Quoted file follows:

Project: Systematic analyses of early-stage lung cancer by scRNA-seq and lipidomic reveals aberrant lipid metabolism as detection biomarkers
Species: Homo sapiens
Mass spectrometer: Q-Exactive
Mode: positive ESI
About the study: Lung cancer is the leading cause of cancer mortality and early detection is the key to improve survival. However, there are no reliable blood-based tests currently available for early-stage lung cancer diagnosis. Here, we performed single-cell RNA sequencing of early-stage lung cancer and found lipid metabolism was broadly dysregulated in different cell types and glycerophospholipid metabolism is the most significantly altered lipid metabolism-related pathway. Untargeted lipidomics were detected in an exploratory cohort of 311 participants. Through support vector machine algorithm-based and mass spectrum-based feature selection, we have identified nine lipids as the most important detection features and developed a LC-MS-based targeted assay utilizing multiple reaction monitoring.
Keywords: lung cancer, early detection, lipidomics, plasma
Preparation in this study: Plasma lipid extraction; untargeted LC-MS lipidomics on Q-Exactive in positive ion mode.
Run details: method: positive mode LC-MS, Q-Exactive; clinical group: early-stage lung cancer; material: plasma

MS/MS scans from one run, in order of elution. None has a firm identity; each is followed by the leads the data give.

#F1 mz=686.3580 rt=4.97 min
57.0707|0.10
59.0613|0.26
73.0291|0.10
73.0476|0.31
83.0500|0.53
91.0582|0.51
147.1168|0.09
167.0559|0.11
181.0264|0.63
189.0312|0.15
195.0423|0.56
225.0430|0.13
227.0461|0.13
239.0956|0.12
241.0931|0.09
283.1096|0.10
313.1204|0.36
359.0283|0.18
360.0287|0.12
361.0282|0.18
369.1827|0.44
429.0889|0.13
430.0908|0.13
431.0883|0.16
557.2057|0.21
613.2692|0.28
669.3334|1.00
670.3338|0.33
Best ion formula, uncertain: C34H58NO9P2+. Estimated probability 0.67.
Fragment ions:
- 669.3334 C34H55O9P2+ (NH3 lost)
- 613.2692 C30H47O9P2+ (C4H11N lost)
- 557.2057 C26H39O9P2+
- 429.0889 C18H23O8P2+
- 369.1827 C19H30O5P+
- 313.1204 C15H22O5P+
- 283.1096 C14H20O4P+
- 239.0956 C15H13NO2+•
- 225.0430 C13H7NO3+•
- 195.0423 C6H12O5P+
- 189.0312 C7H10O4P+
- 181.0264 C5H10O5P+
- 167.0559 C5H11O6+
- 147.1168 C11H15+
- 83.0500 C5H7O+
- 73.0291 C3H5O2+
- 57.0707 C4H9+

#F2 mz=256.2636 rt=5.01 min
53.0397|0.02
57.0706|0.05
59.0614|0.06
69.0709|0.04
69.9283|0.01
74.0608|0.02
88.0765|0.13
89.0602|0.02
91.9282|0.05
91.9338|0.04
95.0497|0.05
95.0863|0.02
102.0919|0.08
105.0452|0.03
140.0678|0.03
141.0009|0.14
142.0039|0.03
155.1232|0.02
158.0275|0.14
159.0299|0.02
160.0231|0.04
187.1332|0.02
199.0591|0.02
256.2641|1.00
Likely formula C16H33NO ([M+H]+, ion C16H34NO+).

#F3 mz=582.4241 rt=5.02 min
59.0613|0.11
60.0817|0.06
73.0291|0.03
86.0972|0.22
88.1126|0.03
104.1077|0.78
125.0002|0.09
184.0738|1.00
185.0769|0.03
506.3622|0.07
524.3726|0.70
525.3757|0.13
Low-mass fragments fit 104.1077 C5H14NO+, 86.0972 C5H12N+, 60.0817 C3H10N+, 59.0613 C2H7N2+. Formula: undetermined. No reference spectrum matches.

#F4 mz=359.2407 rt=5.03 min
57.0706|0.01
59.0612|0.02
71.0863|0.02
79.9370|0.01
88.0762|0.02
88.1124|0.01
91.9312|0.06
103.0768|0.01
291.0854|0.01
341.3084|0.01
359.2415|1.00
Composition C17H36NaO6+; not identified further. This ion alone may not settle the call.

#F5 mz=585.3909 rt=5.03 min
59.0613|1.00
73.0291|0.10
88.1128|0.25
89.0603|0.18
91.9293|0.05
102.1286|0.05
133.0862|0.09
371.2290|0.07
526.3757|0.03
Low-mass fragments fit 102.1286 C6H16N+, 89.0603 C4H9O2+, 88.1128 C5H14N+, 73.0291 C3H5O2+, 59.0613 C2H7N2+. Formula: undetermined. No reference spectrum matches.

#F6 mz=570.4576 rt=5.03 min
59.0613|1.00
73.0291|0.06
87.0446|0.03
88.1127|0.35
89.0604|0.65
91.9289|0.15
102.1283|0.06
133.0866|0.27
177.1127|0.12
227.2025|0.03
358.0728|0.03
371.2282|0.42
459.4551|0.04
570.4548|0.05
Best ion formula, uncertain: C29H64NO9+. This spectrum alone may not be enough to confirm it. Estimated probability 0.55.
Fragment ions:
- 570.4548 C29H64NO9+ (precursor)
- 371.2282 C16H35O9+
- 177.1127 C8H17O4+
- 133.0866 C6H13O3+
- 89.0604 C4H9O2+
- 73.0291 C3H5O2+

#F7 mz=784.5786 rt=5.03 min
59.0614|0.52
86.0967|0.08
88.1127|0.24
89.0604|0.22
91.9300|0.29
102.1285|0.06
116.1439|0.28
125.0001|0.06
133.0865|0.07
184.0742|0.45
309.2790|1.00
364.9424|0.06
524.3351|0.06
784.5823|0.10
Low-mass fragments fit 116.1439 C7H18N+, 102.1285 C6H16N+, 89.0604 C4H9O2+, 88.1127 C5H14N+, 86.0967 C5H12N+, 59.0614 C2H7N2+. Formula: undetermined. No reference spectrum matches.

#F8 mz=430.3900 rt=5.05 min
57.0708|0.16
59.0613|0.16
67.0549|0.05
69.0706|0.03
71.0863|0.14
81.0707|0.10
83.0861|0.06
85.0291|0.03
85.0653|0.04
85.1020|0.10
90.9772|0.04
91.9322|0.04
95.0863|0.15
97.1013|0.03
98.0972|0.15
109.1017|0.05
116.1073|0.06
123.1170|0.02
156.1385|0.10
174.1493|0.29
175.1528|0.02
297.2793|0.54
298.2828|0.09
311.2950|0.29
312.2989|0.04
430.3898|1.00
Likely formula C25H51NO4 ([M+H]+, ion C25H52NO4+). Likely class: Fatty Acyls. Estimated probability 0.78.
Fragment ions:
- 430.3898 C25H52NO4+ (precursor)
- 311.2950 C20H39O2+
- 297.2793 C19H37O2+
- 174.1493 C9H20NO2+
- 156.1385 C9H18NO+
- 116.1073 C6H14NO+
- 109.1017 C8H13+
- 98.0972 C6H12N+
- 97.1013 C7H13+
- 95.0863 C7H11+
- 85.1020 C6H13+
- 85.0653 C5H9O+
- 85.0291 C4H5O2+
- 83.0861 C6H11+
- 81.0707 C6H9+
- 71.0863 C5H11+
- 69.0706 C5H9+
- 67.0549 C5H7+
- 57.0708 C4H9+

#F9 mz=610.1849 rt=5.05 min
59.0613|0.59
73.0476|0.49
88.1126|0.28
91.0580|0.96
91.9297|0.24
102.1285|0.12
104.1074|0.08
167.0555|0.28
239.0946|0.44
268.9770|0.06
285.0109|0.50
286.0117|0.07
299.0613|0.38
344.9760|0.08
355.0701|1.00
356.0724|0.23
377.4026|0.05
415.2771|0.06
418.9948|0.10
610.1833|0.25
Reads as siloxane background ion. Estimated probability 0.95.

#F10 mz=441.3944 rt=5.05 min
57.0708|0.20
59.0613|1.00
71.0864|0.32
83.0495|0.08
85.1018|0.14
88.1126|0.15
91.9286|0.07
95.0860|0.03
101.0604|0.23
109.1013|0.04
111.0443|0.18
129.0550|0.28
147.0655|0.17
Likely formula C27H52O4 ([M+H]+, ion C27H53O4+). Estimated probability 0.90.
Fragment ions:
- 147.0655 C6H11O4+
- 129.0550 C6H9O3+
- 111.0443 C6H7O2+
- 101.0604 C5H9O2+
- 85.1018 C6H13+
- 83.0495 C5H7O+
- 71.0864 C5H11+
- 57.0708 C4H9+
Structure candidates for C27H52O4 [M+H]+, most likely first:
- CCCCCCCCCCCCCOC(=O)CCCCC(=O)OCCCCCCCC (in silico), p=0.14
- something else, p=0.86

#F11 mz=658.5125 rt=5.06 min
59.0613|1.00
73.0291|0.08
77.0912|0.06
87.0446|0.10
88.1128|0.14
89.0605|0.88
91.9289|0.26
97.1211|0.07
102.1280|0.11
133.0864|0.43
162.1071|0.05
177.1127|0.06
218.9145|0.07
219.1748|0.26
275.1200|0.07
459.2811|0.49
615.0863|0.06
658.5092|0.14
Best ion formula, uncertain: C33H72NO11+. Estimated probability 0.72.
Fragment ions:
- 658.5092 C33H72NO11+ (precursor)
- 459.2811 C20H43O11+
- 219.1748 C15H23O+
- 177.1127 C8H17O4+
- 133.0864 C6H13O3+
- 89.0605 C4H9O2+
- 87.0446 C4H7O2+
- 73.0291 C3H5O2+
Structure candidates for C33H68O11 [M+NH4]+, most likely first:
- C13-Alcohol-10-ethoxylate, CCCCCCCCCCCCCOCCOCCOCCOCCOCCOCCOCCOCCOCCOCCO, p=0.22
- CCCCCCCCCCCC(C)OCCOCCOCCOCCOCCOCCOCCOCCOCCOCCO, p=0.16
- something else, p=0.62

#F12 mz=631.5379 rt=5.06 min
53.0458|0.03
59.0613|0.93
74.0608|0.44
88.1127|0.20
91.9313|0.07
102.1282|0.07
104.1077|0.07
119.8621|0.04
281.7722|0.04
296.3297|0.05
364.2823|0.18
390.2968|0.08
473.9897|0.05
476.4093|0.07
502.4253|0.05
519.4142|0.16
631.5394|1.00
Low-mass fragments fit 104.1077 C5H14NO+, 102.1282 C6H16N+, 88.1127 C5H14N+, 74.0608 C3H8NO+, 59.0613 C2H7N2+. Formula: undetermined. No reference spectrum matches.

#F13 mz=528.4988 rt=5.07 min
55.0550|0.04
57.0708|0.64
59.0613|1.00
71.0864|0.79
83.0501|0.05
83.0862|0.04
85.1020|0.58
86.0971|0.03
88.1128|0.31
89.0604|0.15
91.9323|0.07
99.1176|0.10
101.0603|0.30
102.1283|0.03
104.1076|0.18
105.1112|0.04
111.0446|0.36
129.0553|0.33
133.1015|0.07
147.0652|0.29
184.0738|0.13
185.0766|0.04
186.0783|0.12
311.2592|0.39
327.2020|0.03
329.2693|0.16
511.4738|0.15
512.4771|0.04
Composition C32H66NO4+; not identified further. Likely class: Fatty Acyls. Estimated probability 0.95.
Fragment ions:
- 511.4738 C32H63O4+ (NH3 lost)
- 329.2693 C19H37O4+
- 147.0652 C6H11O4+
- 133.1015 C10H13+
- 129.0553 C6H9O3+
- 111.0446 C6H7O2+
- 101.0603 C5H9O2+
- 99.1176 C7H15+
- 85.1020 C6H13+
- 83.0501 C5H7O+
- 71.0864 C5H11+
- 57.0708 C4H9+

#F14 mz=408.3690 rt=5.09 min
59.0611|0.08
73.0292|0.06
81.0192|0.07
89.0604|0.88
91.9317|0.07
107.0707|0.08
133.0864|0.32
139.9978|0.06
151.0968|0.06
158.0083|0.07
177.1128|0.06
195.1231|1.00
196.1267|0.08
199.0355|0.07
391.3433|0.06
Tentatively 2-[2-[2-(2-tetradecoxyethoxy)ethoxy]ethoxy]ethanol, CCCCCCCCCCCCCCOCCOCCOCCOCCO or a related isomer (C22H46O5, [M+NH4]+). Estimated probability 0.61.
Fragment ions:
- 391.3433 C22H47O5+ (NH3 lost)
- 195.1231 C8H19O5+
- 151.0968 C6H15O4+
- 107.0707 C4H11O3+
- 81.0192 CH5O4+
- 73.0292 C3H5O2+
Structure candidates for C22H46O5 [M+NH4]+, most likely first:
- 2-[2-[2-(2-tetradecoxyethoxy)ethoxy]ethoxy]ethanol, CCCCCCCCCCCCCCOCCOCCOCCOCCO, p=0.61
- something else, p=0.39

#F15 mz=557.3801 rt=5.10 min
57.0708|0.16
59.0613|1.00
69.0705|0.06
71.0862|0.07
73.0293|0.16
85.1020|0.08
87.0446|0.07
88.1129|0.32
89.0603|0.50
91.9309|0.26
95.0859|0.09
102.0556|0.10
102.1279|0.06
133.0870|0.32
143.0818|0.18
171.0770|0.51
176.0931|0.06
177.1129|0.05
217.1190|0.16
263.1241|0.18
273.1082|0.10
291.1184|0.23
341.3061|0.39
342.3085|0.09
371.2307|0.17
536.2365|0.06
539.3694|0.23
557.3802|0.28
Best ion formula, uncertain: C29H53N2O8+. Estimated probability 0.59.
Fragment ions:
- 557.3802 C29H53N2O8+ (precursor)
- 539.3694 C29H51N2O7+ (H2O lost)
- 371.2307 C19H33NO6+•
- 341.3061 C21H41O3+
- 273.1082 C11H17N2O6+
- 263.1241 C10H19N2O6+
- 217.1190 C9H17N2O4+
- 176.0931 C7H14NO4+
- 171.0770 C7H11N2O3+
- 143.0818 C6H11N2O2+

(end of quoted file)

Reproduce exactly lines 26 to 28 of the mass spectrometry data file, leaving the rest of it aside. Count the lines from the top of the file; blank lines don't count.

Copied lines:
283.1096|0.10
313.1204|0.36
359.0283|0.18